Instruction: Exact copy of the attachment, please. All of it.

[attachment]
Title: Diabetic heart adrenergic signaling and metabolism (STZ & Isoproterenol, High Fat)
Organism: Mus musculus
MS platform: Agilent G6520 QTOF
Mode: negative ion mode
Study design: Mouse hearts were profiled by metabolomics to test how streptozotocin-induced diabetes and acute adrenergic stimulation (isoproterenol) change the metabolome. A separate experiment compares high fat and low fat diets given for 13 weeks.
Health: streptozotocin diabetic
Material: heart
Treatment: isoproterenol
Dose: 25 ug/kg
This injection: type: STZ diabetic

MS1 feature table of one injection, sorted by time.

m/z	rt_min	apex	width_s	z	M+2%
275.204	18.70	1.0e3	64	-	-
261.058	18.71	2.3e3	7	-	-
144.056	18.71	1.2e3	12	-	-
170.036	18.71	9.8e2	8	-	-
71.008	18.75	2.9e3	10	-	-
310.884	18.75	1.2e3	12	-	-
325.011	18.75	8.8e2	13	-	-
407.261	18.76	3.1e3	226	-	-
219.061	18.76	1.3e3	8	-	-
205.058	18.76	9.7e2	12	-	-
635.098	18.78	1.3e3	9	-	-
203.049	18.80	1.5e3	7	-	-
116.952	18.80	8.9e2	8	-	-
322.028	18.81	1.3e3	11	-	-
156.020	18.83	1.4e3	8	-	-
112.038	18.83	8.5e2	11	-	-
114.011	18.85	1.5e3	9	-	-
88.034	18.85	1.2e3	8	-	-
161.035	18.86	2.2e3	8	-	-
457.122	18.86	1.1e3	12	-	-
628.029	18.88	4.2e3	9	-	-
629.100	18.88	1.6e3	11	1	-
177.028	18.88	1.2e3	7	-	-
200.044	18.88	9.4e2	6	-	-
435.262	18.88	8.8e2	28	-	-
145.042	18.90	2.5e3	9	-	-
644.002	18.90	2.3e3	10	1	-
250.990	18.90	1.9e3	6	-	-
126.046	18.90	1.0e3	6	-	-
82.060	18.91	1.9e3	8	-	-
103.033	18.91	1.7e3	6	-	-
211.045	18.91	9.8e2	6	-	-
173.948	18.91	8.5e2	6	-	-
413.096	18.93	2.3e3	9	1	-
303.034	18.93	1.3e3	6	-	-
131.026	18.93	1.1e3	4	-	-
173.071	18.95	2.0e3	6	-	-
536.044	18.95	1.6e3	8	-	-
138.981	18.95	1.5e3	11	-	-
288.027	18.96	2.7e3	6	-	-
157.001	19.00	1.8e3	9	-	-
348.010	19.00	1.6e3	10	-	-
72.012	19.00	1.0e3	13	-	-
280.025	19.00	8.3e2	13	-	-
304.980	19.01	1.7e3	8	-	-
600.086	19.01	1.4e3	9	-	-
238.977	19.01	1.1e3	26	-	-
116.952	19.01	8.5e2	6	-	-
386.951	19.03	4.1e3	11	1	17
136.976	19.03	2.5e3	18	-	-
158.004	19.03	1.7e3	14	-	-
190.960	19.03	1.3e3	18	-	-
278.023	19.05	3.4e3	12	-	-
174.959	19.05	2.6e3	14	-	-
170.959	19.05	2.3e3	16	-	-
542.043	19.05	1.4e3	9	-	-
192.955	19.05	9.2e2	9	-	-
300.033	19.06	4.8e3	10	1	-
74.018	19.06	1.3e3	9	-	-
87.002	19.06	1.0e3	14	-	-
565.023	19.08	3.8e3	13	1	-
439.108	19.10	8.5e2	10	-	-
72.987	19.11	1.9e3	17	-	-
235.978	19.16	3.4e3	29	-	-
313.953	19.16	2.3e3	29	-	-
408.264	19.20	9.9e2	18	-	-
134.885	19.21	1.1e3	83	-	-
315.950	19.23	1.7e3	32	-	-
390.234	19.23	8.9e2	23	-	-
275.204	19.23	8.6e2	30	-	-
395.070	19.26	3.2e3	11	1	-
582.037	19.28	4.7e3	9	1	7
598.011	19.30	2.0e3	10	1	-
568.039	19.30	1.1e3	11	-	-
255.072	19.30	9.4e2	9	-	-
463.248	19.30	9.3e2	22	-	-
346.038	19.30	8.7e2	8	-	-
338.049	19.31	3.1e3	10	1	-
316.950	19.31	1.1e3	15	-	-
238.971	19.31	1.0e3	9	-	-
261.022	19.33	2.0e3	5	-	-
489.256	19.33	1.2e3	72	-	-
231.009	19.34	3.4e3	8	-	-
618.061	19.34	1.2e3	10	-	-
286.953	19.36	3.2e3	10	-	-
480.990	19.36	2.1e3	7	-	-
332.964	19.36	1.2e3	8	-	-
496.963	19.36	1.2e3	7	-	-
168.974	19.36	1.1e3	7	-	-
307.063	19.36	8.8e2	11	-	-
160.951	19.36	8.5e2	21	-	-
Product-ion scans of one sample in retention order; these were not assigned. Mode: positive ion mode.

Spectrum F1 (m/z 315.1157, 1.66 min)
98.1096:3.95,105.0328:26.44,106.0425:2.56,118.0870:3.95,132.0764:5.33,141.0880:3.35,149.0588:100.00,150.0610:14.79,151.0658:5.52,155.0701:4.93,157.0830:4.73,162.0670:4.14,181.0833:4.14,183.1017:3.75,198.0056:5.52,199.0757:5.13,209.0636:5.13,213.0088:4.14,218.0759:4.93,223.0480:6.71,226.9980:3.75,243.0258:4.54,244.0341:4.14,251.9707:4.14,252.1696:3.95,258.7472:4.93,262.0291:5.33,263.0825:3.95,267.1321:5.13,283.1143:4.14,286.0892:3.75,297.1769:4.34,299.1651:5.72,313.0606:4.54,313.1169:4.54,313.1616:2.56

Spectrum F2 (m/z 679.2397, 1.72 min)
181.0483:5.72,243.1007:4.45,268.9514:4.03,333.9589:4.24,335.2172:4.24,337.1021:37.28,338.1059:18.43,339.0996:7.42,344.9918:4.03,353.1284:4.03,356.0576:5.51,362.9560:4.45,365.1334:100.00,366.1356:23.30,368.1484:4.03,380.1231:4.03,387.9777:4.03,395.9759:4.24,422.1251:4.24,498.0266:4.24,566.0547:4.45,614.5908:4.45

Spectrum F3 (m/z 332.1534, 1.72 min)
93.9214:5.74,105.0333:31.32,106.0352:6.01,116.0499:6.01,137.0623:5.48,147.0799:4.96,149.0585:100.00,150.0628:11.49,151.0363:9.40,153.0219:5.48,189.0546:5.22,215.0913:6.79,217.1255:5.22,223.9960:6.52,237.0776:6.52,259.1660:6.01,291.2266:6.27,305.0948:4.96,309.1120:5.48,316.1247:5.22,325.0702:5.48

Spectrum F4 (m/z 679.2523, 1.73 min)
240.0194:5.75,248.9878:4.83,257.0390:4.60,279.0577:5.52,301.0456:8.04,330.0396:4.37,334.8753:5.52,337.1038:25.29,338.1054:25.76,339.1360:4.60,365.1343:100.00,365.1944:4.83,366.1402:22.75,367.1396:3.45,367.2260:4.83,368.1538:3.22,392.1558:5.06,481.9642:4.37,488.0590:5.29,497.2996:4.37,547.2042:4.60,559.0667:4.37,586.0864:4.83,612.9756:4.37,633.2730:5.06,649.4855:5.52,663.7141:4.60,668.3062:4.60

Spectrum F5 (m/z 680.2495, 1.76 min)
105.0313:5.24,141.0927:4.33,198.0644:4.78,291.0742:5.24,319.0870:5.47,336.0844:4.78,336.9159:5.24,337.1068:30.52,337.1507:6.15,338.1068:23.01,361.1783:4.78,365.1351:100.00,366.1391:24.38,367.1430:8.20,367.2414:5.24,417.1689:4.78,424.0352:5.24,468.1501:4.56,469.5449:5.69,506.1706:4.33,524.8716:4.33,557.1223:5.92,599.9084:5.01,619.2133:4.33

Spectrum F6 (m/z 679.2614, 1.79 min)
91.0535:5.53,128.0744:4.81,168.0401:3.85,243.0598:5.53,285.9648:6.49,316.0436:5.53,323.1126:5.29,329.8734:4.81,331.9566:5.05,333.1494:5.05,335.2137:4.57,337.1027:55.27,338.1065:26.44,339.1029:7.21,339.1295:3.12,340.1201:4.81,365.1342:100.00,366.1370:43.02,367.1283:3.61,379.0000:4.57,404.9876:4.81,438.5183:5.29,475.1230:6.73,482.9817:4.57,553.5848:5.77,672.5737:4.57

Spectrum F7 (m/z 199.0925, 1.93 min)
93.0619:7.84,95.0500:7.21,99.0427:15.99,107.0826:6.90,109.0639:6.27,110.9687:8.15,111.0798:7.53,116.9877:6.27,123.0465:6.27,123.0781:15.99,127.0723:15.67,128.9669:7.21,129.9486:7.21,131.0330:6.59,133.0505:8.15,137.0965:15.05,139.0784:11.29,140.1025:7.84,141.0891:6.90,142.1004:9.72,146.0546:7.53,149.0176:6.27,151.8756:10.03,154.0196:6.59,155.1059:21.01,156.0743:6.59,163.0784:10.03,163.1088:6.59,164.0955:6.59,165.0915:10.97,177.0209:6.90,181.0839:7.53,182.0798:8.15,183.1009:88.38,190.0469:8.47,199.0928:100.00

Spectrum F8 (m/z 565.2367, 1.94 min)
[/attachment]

Title: Diabetic heart adrenergic signaling and metabolism (STZ & Isoproterenol, High Fat)
Organism: Mus musculus
MS platform: Agilent G6520 QTOF
Mode: negative ion mode
Study design: Mouse hearts were profiled by metabolomics to test how streptozotocin-induced diabetes and acute adrenergic stimulation (isoproterenol) change the metabolome. A separate experiment compares high fat and low fat diets given for 13 weeks.
Health: streptozotocin diabetic
Material: heart
Treatment: isoproterenol
Dose: 25 ug/kg
This injection: type: STZ diabetic

MS1 feature table of one injection, sorted by time.

m/z	rt_min	apex	width_s	z	M+2%
275.204	18.70	1.0e3	64	-	-
261.058	18.71	2.3e3	7	-	-
144.056	18.71	1.2e3	12	-	-
170.036	18.71	9.8e2	8	-	-
71.008	18.75	2.9e3	10	-	-
310.884	18.75	1.2e3	12	-	-
325.011	18.75	8.8e2	13	-	-
407.261	18.76	3.1e3	226	-	-
219.061	18.76	1.3e3	8	-	-
205.058	18.76	9.7e2	12	-	-
635.098	18.78	1.3e3	9	-	-
203.049	18.80	1.5e3	7	-	-
116.952	18.80	8.9e2	8	-	-
322.028	18.81	1.3e3	11	-	-
156.020	18.83	1.4e3	8	-	-
112.038	18.83	8.5e2	11	-	-
114.011	18.85	1.5e3	9	-	-
88.034	18.85	1.2e3	8	-	-
161.035	18.86	2.2e3	8	-	-
457.122	18.86	1.1e3	12	-	-
628.029	18.88	4.2e3	9	-	-
629.100	18.88	1.6e3	11	1	-
177.028	18.88	1.2e3	7	-	-
200.044	18.88	9.4e2	6	-	-
435.262	18.88	8.8e2	28	-	-
145.042	18.90	2.5e3	9	-	-
644.002	18.90	2.3e3	10	1	-
250.990	18.90	1.9e3	6	-	-
126.046	18.90	1.0e3	6	-	-
82.060	18.91	1.9e3	8	-	-
103.033	18.91	1.7e3	6	-	-
211.045	18.91	9.8e2	6	-	-
173.948	18.91	8.5e2	6	-	-
413.096	18.93	2.3e3	9	1	-
303.034	18.93	1.3e3	6	-	-
131.026	18.93	1.1e3	4	-	-
173.071	18.95	2.0e3	6	-	-
536.044	18.95	1.6e3	8	-	-
138.981	18.95	1.5e3	11	-	-
288.027	18.96	2.7e3	6	-	-
157.001	19.00	1.8e3	9	-	-
348.010	19.00	1.6e3	10	-	-
72.012	19.00	1.0e3	13	-	-
280.025	19.00	8.3e2	13	-	-
304.980	19.01	1.7e3	8	-	-
600.086	19.01	1.4e3	9	-	-
238.977	19.01	1.1e3	26	-	-
116.952	19.01	8.5e2	6	-	-
386.951	19.03	4.1e3	11	1	17
136.976	19.03	2.5e3	18	-	-
158.004	19.03	1.7e3	14	-	-
190.960	19.03	1.3e3	18	-	-
278.023	19.05	3.4e3	12	-	-
174.959	19.05	2.6e3	14	-	-
170.959	19.05	2.3e3	16	-	-
542.043	19.05	1.4e3	9	-	-
192.955	19.05	9.2e2	9	-	-
300.033	19.06	4.8e3	10	1	-
74.018	19.06	1.3e3	9	-	-
87.002	19.06	1.0e3	14	-	-
565.023	19.08	3.8e3	13	1	-
439.108	19.10	8.5e2	10	-	-
72.987	19.11	1.9e3	17	-	-
235.978	19.16	3.4e3	29	-	-
313.953	19.16	2.3e3	29	-	-
408.264	19.20	9.9e2	18	-	-
134.885	19.21	1.1e3	83	-	-
315.950	19.23	1.7e3	32	-	-
390.234	19.23	8.9e2	23	-	-
275.204	19.23	8.6e2	30	-	-
395.070	19.26	3.2e3	11	1	-
582.037	19.28	4.7e3	9	1	7
598.011	19.30	2.0e3	10	1	-
568.039	19.30	1.1e3	11	-	-
255.072	19.30	9.4e2	9	-	-
463.248	19.30	9.3e2	22	-	-
346.038	19.30	8.7e2	8	-	-
338.049	19.31	3.1e3	10	1	-
316.950	19.31	1.1e3	15	-	-
238.971	19.31	1.0e3	9	-	-
261.022	19.33	2.0e3	5	-	-
489.256	19.33	1.2e3	72	-	-
231.009	19.34	3.4e3	8	-	-
618.061	19.34	1.2e3	10	-	-
286.953	19.36	3.2e3	10	-	-
480.990	19.36	2.1e3	7	-	-
332.964	19.36	1.2e3	8	-	-
496.963	19.36	1.2e3	7	-	-
168.974	19.36	1.1e3	7	-	-
307.063	19.36	8.8e2	11	-	-
160.951	19.36	8.5e2	21	-	-
Product-ion scans of one sample in retention order; these were not assigned. Mode: positive ion mode.

Spectrum F1 (m/z 315.1157, 1.66 min)
98.1096:3.95,105.0328:26.44,106.0425:2.56,118.0870:3.95,132.0764:5.33,141.0880:3.35,149.0588:100.00,150.0610:14.79,151.0658:5.52,155.0701:4.93,157.0830:4.73,162.0670:4.14,181.0833:4.14,183.1017:3.75,198.0056:5.52,199.0757:5.13,209.0636:5.13,213.0088:4.14,218.0759:4.93,223.0480:6.71,226.9980:3.75,243.0258:4.54,244.0341:4.14,251.9707:4.14,252.1696:3.95,258.7472:4.93,262.0291:5.33,263.0825:3.95,267.1321:5.13,283.1143:4.14,286.0892:3.75,297.1769:4.34,299.1651:5.72,313.0606:4.54,313.1169:4.54,313.1616:2.56

Spectrum F2 (m/z 679.2397, 1.72 min)
181.0483:5.72,243.1007:4.45,268.9514:4.03,333.9589:4.24,335.2172:4.24,337.1021:37.28,338.1059:18.43,339.0996:7.42,344.9918:4.03,353.1284:4.03,356.0576:5.51,362.9560:4.45,365.1334:100.00,366.1356:23.30,368.1484:4.03,380.1231:4.03,387.9777:4.03,395.9759:4.24,422.1251:4.24,498.0266:4.24,566.0547:4.45,614.5908:4.45

Spectrum F3 (m/z 332.1534, 1.72 min)
93.9214:5.74,105.0333:31.32,106.0352:6.01,116.0499:6.01,137.0623:5.48,147.0799:4.96,149.0585:100.00,150.0628:11.49,151.0363:9.40,153.0219:5.48,189.0546:5.22,215.0913:6.79,217.1255:5.22,223.9960:6.52,237.0776:6.52,259.1660:6.01,291.2266:6.27,305.0948:4.96,309.1120:5.48,316.1247:5.22,325.0702:5.48

Spectrum F4 (m/z 679.2523, 1.73 min)
240.0194:5.75,248.9878:4.83,257.0390:4.60,279.0577:5.52,301.0456:8.04,330.0396:4.37,334.8753:5.52,337.1038:25.29,338.1054:25.76,339.1360:4.60,365.1343:100.00,365.1944:4.83,366.1402:22.75,367.1396:3.45,367.2260:4.83,368.1538:3.22,392.1558:5.06,481.9642:4.37,488.0590:5.29,497.2996:4.37,547.2042:4.60,559.0667:4.37,586.0864:4.83,612.9756:4.37,633.2730:5.06,649.4855:5.52,663.7141:4.60,668.3062:4.60

Spectrum F5 (m/z 680.2495, 1.76 min)
105.0313:5.24,141.0927:4.33,198.0644:4.78,291.0742:5.24,319.0870:5.47,336.0844:4.78,336.9159:5.24,337.1068:30.52,337.1507:6.15,338.1068:23.01,361.1783:4.78,365.1351:100.00,366.1391:24.38,367.1430:8.20,367.2414:5.24,417.1689:4.78,424.0352:5.24,468.1501:4.56,469.5449:5.69,506.1706:4.33,524.8716:4.33,557.1223:5.92,599.9084:5.01,619.2133:4.33

Spectrum F6 (m/z 679.2614, 1.79 min)
91.0535:5.53,128.0744:4.81,168.0401:3.85,243.0598:5.53,285.9648:6.49,316.0436:5.53,323.1126:5.29,329.8734:4.81,331.9566:5.05,333.1494:5.05,335.2137:4.57,337.1027:55.27,338.1065:26.44,339.1029:7.21,339.1295:3.12,340.1201:4.81,365.1342:100.00,366.1370:43.02,367.1283:3.61,379.0000:4.57,404.9876:4.81,438.5183:5.29,475.1230:6.73,482.9817:4.57,553.5848:5.77,672.5737:4.57

Spectrum F7 (m/z 199.0925, 1.93 min)
93.0619:7.84,95.0500:7.21,99.0427:15.99,107.0826:6.90,109.0639:6.27,110.9687:8.15,111.0798:7.53,116.9877:6.27,123.0465:6.27,123.0781:15.99,127.0723:15.67,128.9669:7.21,129.9486:7.21,131.0330:6.59,133.0505:8.15,137.0965:15.05,139.0784:11.29,140.1025:7.84,141.0891:6.90,142.1004:9.72,146.0546:7.53,149.0176:6.27,151.8756:10.03,154.0196:6.59,155.1059:21.01,156.0743:6.59,163.0784:10.03,163.1088:6.59,164.0955:6.59,165.0915:10.97,177.0209:6.90,181.0839:7.53,182.0798:8.15,183.1009:88.38,190.0469:8.47,199.0928:100.00

Spectrum F8 (m/z 565.2367, 1.94 min)